The Met Office has given out a warning to those wanting to catch a glimpse of the partial solar eclipse that will be visible in the UK on Tuesday morning (October 25).
A partial solar eclipse occurs when the moon partially obscures the sun when the sun and moon are slightly out of line with the Earth.
Those in the UK should be able to see it from 10.08 am on Tuesday with it being expected to peak at 10.59 am before coming to an at around 11.51 am.
Before the event takes place the Met Office has warned people to not look directly into the sun as it is happening.
☀️ A partial solar #eclipse occurs over the UK on Tuesday morning, but will you see it?
🌑 The moon will pass in front of the sun, obscuring up to 25% of the sun’s disk
🕶️ Remember, don’t look directly into the sun, and you may not be able to see it with the naked eye pic.twitter.com/Z46kOUa49U
— Met Office (@metoffice) October 24, 2022
They tweeted: “A partial solar #eclipse occurs over the UK on Tuesday morning, but will you see it? The moon will pass in front of the sun, obscuring up to 25% of the sun’s disk. Remember, don’t look directly into the sun, and you may not be able to see it with the naked eye.”
Why it is dangerous to look directly into a solar eclipse?
They write: “Exposing your eyes to the sun without proper eye protection during a solar eclipse can cause “eclipse blindness” or retinal burns, also known as solar retinopathy.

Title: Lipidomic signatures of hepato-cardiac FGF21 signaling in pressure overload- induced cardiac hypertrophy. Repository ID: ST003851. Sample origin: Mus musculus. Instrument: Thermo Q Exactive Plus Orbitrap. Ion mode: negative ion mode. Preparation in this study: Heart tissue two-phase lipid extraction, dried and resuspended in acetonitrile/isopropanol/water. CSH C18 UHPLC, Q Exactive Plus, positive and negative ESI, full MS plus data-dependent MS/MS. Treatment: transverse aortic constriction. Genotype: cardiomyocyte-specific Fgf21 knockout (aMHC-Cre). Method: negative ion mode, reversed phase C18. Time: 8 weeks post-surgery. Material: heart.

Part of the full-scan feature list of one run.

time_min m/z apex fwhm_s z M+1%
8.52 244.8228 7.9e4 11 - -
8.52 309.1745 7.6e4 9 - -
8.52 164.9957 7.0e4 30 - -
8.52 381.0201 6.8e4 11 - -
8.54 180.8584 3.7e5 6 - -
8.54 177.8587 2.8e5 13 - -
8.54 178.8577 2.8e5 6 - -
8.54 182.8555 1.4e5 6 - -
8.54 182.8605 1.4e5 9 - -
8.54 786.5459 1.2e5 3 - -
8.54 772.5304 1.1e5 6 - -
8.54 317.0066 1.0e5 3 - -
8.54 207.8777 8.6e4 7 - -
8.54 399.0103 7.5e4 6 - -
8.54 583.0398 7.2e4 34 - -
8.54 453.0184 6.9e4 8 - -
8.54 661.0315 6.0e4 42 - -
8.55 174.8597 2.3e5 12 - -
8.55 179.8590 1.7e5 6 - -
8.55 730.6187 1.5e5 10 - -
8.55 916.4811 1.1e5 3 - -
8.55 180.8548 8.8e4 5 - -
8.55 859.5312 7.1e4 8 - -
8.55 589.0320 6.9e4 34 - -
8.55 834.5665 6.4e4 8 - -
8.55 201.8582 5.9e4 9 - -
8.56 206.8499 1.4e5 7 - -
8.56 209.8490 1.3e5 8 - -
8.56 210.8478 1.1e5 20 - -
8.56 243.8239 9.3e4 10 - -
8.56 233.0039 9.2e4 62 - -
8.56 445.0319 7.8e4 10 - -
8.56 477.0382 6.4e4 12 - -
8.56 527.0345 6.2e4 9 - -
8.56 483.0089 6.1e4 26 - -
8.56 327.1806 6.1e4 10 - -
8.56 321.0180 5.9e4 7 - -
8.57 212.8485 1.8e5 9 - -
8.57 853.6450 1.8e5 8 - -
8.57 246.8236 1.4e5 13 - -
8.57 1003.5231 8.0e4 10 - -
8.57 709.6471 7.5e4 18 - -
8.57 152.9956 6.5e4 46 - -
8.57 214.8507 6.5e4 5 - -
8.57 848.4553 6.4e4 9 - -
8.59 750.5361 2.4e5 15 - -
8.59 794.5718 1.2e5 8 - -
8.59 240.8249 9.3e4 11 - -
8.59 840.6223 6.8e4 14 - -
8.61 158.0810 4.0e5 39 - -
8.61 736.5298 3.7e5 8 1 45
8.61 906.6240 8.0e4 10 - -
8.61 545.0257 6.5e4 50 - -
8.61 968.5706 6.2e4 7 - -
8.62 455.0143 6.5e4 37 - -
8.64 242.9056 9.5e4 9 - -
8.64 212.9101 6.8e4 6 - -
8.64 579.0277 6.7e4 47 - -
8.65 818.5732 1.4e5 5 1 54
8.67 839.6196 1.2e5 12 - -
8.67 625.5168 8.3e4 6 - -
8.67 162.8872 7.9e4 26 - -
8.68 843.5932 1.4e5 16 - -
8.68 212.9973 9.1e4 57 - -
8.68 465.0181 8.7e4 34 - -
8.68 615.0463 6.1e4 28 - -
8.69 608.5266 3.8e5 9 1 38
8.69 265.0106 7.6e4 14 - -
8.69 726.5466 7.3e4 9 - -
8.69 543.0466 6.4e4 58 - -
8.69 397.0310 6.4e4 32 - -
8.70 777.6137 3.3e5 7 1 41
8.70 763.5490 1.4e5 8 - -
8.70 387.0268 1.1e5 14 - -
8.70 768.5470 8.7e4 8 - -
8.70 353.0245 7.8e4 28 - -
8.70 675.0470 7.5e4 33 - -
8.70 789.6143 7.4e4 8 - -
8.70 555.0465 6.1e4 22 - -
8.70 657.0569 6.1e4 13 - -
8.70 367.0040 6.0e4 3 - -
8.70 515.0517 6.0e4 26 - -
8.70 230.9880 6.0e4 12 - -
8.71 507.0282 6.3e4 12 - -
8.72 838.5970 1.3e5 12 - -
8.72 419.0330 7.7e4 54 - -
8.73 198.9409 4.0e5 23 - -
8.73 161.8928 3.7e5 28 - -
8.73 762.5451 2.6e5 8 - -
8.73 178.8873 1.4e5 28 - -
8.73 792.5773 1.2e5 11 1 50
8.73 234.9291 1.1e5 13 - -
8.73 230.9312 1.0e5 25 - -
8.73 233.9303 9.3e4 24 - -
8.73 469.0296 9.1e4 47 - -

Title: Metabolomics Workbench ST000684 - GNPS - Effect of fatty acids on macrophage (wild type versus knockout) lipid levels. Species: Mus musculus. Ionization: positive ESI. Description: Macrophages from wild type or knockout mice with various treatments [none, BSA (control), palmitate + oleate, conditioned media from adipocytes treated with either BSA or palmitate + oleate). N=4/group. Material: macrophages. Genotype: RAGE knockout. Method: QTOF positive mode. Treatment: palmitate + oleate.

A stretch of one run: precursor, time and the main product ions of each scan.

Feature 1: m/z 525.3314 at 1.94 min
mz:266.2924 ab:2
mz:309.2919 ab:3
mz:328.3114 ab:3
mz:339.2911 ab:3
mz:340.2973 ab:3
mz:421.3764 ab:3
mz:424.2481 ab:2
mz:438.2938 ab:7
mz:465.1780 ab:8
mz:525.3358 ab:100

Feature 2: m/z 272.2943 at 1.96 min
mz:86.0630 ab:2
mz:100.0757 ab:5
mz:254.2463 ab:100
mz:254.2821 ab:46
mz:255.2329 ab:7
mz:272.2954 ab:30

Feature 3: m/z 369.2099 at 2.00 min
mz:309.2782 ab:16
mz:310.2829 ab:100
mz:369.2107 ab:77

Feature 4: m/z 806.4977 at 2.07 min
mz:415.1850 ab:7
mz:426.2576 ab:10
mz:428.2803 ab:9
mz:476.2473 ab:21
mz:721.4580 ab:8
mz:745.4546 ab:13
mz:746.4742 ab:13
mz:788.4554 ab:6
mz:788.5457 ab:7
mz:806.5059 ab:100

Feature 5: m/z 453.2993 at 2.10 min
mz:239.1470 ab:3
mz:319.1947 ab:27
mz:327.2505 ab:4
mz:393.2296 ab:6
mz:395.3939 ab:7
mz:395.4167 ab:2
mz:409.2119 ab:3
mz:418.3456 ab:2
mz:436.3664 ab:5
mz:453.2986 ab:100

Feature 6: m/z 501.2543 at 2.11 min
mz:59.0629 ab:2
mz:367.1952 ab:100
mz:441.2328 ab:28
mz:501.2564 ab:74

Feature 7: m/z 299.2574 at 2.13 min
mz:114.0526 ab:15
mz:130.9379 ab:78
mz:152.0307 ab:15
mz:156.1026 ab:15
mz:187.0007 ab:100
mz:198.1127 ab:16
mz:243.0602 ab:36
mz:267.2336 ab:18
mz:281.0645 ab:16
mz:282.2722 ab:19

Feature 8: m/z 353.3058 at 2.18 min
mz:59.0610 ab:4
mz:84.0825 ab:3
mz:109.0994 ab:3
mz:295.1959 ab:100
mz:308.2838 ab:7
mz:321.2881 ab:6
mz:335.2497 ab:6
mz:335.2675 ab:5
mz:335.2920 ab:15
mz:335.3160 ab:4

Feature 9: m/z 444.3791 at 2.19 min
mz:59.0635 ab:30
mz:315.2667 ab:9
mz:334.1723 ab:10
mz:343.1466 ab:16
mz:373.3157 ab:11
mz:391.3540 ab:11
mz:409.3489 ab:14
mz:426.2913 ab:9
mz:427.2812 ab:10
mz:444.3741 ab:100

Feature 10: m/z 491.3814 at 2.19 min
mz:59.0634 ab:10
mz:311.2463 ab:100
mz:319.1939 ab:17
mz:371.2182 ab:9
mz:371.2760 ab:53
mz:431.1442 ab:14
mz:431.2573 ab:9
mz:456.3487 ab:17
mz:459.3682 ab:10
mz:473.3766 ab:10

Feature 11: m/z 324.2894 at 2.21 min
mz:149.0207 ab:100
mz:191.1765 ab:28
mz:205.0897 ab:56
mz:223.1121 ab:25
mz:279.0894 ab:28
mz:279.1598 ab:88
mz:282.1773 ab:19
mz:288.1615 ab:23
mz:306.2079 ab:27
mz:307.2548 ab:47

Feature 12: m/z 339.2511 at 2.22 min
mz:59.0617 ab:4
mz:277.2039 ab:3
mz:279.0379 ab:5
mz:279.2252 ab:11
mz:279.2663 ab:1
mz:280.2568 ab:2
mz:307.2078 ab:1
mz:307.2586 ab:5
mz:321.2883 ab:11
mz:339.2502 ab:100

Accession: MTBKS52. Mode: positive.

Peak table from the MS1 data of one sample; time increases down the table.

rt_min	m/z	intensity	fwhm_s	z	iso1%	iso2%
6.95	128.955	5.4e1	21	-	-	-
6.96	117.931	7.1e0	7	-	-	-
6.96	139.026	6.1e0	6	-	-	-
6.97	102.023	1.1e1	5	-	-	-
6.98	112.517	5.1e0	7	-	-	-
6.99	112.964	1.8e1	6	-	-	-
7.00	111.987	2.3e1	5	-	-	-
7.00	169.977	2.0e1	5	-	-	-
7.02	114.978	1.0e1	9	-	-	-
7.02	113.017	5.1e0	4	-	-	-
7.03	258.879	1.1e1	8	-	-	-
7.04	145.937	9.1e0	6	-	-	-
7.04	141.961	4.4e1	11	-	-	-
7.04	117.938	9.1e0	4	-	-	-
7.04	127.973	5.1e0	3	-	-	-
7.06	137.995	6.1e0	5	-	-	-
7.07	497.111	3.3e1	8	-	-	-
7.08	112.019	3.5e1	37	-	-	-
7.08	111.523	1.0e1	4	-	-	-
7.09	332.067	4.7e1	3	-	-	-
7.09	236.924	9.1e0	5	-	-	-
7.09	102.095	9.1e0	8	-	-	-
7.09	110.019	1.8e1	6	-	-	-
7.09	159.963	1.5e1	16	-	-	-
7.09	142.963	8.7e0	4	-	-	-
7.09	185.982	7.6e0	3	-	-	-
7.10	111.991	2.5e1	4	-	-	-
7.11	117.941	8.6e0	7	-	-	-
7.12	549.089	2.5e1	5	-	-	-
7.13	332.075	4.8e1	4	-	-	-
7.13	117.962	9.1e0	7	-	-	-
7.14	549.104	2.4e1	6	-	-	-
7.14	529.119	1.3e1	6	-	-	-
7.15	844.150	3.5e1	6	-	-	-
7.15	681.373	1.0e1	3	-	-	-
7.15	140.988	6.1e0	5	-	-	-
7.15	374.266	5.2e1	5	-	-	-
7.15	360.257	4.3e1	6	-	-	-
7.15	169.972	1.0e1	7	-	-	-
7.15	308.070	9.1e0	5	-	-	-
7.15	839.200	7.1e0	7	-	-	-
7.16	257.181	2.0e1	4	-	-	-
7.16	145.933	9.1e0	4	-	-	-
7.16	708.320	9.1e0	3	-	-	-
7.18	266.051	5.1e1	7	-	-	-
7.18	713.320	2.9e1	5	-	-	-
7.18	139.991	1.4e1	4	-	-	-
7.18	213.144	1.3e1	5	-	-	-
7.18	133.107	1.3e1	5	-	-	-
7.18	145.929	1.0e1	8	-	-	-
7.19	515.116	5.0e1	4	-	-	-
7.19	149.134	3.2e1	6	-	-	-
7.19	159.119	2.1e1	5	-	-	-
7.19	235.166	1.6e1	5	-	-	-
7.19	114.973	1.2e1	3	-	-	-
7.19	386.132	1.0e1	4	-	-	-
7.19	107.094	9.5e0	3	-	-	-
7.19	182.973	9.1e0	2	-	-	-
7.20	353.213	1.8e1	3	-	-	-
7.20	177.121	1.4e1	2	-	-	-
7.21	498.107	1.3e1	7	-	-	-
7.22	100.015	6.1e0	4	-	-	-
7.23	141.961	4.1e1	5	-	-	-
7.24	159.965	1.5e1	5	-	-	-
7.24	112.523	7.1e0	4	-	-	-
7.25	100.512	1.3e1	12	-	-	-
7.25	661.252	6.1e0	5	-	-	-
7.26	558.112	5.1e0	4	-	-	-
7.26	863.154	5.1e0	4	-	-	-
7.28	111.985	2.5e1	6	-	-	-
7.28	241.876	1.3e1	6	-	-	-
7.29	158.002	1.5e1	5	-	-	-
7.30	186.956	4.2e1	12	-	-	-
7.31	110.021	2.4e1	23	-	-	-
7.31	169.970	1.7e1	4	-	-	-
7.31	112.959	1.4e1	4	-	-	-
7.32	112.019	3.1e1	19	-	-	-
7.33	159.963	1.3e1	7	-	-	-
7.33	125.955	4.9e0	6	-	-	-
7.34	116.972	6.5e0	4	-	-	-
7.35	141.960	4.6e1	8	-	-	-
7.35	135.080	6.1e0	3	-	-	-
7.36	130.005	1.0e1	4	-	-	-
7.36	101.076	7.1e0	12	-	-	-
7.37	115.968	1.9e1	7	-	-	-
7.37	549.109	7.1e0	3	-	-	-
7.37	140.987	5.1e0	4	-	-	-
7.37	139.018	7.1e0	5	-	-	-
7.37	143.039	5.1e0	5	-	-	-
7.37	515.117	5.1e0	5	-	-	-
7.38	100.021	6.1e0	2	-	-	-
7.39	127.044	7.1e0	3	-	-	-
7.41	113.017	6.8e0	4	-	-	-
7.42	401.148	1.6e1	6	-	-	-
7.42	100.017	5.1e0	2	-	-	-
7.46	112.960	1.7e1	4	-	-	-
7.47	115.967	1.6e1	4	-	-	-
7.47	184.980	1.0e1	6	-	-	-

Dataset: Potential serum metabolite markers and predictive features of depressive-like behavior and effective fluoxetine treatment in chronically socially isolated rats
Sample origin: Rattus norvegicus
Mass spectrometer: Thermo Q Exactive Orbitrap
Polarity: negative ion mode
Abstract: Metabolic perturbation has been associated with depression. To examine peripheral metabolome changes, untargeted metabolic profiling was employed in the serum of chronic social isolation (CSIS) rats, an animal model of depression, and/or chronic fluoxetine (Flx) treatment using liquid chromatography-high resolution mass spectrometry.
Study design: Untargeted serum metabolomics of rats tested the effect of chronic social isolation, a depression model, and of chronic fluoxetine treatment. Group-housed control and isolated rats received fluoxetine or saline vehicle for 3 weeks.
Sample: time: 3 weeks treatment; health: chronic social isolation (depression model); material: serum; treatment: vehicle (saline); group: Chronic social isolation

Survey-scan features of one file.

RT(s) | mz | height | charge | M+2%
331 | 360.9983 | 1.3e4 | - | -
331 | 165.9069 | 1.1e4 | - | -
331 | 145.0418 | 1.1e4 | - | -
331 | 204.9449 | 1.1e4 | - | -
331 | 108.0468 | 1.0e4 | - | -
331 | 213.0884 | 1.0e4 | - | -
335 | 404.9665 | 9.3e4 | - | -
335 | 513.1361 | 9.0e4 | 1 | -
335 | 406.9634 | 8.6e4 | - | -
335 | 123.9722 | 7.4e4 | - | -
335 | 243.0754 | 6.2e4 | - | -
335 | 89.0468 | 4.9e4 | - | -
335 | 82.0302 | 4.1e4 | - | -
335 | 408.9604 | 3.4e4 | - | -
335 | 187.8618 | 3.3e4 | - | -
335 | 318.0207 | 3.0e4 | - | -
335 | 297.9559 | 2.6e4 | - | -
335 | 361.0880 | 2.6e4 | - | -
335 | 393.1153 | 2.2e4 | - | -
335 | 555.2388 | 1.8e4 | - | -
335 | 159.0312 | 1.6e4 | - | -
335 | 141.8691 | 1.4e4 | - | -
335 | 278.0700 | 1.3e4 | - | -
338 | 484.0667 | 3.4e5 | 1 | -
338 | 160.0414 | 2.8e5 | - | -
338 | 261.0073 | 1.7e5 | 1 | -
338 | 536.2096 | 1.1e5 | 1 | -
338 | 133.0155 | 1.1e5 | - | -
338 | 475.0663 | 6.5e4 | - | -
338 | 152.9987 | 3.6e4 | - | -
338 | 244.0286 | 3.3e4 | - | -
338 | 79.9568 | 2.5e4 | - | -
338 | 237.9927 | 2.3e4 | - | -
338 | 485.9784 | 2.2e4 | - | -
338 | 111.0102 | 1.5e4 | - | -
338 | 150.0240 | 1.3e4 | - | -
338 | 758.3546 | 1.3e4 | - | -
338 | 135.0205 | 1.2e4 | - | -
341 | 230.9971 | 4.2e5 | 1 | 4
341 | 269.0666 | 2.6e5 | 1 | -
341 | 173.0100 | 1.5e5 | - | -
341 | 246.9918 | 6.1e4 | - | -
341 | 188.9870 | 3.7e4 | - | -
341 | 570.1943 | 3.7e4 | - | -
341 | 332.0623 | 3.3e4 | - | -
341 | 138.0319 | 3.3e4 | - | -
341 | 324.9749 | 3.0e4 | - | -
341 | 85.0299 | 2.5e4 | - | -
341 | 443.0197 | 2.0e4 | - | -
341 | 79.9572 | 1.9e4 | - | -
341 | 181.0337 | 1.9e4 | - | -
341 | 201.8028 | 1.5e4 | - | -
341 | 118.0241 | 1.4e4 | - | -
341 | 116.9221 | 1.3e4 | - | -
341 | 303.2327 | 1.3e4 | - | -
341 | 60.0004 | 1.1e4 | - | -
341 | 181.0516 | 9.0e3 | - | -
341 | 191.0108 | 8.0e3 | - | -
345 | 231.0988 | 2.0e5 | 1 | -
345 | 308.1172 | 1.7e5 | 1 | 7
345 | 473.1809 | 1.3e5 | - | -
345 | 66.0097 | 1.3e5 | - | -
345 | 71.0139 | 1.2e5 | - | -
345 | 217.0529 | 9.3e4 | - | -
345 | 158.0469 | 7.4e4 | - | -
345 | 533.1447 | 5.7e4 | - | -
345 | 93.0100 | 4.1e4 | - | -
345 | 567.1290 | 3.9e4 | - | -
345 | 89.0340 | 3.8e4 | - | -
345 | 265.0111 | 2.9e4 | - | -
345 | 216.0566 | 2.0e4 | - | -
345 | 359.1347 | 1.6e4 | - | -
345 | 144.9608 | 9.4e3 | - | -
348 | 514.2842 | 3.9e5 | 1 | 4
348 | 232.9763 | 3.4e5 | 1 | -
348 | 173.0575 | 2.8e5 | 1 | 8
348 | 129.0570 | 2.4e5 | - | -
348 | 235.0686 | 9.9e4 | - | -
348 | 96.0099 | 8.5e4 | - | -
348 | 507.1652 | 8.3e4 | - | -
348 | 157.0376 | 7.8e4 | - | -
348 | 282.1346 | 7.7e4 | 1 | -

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“This exposure to the light can cause damage or even destroy cells in the retina (the back of the eye) that transmit what you see to the brain. This damage can be temporary or permanent and occurs with no pain.”
Damage that has occurred might not be readily apparent as it can take a couple of hours or even days for it to be noticeable.
How to safely watch a solar eclipse
Prevent Blindness recommends using a pinhole projection which helps you avoid looking directly at the eclipse by using a projected image.
On their website they state: “This do-it-yourself project includes making a pinhole in a cardboard paper with the sun on one side and a piece of paper three feet away without obstruction to project the image on the other side. Keep in mind not to look through the pinhole at the sun.”
Alternatively you can watch The Royal Observatory‘s live stream on Facebook or YouTube of the event.